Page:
Read more here.

Marco Rubio throws cold water on Bill Nelson's bipartisan health care push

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@alextdaugherty

Less than 24 hours after Sen. John McCain scuttled the GOP's push to repeal Obamacare, Florida Democratic Sen. Bill Nelson confirmed he is working with moderate Republican Sen. Susan Collins of Maine on a bipartisan health care plan.

"Sen. Collins and I have discussed this issue many times and we are now working together," Nelson said. "As former state insurance commissioners, we know how complicated this issue is and we are working with a small bipartisan group of senators equally dedicated to finding real solutions. This group of senators met for dinner the other night to start sharing our ideas and discussing a path forward." 

But Nelson's Florida colleague, Sen. Marco Rubio, threw cold water over a bipartisan health care plan on Friday afternoon. 

"I'd love to see a bipartisan effort to repeal and replace Obamacare," Rubio said. "Unfortunately, the growing consensus within the Democratic party, although they didn't have the courage to admit it yesterday, was to vote in favor of a single payer system."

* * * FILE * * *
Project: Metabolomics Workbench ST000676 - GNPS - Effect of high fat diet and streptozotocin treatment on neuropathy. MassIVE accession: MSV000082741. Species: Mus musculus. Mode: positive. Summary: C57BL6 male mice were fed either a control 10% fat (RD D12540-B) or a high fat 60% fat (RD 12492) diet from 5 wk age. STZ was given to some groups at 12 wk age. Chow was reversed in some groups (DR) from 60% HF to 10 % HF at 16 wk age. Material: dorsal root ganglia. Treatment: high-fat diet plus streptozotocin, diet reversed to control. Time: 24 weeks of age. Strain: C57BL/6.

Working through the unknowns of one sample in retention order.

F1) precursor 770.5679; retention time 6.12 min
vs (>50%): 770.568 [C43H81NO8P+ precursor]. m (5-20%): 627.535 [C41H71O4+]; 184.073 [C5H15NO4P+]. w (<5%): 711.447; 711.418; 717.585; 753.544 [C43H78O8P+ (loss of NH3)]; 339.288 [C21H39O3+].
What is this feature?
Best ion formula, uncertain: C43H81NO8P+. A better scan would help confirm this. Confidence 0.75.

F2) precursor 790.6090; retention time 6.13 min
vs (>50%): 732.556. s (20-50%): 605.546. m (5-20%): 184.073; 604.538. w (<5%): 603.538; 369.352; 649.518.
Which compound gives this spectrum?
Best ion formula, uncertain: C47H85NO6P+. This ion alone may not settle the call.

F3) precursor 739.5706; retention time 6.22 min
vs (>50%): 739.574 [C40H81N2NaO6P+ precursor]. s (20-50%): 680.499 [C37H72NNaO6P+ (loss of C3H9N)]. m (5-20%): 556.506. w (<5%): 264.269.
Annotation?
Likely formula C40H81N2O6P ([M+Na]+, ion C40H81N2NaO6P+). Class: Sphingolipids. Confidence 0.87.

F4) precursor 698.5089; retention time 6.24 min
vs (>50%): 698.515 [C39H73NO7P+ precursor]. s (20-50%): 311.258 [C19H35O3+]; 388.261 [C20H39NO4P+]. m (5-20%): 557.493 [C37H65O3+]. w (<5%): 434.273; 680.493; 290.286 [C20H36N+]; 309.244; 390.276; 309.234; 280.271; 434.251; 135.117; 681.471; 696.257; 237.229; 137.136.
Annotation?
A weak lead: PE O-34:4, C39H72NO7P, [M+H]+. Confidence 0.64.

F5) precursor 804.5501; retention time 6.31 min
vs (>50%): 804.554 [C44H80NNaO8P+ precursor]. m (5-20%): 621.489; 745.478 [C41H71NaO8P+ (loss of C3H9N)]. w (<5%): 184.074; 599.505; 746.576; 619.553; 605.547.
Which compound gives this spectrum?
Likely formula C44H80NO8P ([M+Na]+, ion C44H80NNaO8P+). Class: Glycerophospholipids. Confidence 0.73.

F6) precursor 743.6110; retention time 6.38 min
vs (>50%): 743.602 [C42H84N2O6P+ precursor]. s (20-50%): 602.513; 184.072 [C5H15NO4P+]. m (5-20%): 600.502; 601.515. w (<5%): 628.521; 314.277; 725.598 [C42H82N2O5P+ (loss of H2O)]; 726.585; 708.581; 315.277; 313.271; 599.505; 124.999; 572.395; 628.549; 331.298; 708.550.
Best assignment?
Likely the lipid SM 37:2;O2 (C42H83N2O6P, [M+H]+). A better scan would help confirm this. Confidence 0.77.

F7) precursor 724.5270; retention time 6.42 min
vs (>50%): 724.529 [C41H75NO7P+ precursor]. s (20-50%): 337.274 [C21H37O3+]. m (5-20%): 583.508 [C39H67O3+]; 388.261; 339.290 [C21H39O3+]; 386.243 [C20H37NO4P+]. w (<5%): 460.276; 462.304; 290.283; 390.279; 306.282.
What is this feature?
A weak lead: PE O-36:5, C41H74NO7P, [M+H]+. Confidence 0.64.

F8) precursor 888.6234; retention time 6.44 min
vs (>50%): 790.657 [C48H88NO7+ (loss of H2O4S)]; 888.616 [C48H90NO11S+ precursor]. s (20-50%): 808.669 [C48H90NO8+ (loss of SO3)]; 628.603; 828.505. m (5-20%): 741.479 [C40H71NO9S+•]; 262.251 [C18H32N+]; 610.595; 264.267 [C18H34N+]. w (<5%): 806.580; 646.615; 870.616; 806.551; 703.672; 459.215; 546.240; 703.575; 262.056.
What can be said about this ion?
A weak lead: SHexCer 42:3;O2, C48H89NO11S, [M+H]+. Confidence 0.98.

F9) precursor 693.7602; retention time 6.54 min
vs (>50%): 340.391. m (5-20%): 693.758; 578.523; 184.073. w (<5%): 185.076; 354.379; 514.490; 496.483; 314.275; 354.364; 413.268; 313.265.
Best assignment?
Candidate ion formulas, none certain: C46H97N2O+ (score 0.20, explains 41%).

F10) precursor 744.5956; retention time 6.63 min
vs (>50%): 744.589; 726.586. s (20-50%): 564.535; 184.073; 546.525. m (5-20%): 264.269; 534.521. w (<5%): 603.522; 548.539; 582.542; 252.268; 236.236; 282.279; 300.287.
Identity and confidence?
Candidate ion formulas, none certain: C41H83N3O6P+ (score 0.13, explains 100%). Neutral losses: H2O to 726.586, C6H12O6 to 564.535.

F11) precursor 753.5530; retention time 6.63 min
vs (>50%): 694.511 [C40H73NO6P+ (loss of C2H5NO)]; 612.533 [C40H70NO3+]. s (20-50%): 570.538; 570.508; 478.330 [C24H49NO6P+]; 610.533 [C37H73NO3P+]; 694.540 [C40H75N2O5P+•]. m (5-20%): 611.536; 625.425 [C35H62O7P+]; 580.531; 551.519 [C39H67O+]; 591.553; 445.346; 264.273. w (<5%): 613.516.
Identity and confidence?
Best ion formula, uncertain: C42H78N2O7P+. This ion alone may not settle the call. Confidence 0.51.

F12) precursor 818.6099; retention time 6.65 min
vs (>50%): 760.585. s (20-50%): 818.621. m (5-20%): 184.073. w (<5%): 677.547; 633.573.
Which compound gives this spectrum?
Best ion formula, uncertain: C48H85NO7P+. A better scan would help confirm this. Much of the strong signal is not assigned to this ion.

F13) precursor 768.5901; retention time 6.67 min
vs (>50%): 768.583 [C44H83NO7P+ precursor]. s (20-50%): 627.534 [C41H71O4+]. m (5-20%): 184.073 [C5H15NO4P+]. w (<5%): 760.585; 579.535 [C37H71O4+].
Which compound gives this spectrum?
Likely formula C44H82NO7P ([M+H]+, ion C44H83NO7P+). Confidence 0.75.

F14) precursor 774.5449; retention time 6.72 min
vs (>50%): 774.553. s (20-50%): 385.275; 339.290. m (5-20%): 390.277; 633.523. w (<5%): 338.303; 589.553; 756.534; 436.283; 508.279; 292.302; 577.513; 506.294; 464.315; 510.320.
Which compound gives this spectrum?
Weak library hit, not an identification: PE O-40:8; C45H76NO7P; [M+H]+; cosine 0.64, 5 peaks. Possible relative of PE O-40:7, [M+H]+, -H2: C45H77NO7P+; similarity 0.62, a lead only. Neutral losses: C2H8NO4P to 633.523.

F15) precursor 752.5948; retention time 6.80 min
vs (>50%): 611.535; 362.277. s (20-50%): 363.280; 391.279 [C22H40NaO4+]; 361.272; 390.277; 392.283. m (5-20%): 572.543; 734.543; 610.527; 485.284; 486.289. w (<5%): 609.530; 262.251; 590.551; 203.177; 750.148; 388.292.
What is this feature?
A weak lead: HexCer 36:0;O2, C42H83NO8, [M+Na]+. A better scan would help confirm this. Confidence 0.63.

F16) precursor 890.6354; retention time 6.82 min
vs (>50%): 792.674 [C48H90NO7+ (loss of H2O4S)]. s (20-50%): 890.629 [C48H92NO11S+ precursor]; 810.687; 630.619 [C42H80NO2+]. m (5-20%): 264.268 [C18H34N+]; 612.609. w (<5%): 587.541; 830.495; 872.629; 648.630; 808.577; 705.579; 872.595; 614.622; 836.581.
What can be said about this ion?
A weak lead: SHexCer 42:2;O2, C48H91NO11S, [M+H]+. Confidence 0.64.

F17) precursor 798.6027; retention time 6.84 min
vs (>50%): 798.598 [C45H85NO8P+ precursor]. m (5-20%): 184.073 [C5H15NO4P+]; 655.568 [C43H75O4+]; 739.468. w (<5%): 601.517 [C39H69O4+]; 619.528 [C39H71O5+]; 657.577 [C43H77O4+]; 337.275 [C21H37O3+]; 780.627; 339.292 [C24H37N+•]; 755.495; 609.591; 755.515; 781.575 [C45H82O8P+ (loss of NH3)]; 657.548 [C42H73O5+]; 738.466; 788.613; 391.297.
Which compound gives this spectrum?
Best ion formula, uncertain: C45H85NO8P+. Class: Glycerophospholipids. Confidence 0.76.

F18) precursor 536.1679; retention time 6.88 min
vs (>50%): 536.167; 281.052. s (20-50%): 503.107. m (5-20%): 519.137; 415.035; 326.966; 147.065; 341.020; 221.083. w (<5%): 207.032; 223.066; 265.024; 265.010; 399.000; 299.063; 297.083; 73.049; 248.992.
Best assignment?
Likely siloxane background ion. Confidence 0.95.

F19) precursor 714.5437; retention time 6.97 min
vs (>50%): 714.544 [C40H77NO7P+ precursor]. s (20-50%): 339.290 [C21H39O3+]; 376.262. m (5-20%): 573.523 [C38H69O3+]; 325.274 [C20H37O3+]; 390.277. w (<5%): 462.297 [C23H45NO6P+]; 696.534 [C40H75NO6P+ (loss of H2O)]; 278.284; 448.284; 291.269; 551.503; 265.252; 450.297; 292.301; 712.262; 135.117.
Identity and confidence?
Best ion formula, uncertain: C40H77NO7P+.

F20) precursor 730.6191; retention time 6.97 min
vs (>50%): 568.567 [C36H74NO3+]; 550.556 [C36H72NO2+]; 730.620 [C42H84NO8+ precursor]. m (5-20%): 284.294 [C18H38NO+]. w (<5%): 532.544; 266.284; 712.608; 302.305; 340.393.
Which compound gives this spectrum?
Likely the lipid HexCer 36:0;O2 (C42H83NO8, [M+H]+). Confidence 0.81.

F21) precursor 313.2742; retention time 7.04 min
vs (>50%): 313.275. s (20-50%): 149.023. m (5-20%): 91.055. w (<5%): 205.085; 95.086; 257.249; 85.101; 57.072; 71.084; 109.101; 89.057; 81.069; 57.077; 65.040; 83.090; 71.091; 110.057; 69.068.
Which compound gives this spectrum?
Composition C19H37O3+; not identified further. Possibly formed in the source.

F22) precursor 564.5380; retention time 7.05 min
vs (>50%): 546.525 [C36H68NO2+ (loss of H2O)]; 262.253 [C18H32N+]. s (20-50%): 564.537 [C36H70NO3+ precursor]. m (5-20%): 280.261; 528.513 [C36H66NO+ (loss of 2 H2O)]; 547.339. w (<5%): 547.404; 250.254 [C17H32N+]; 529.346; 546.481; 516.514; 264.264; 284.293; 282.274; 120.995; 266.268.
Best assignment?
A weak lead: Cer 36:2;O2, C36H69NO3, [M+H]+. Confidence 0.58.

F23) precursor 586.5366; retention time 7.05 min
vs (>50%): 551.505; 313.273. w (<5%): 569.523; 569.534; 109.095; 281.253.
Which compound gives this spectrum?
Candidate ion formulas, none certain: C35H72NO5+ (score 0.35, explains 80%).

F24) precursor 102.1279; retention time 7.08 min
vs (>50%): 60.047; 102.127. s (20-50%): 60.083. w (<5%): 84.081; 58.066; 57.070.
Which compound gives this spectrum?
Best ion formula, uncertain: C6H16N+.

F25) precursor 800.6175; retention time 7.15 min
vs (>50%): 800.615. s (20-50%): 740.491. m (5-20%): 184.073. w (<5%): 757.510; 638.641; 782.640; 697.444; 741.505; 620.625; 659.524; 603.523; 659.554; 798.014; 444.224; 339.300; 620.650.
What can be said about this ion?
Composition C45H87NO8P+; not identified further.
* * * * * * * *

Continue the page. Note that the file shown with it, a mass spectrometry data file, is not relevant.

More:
Rubio was referring to an effort by Montana Republican Sen. Steve Daines on Thursday to force red state Democrats like Nelson on the record as to whether or not they support a single payer health care system. Instead, the majority of Senate Democrats, including liberals who support single payer like Vermont independent Sen. Bernie Sanders, voted "present" instead of yes or no.  

"I don't think they (Democrats) are really interested in repealing and I'm not sure we would like the replacement they have in mind because single payer is not a good replacement," Rubio said. "It would make things far worse than what we see now." 

Nelson said Friday he and Collins met earlier in the week to begin laying out ideas.

"While the imminent disaster of 20 percent rate hikes and 16 million people losing coverage has been avoided by the defeat of the Republican’s health care bill, now is the time to come together and start working in a bipartisan way to stabilize the market and make health care more affordable," Nelson said.

Rubio said Friday he's "proud" to be in a party that includes moderates like Collins and hard-line conservatives like Utah Sen. Mike Lee, even if it makes it harder to pass legislation.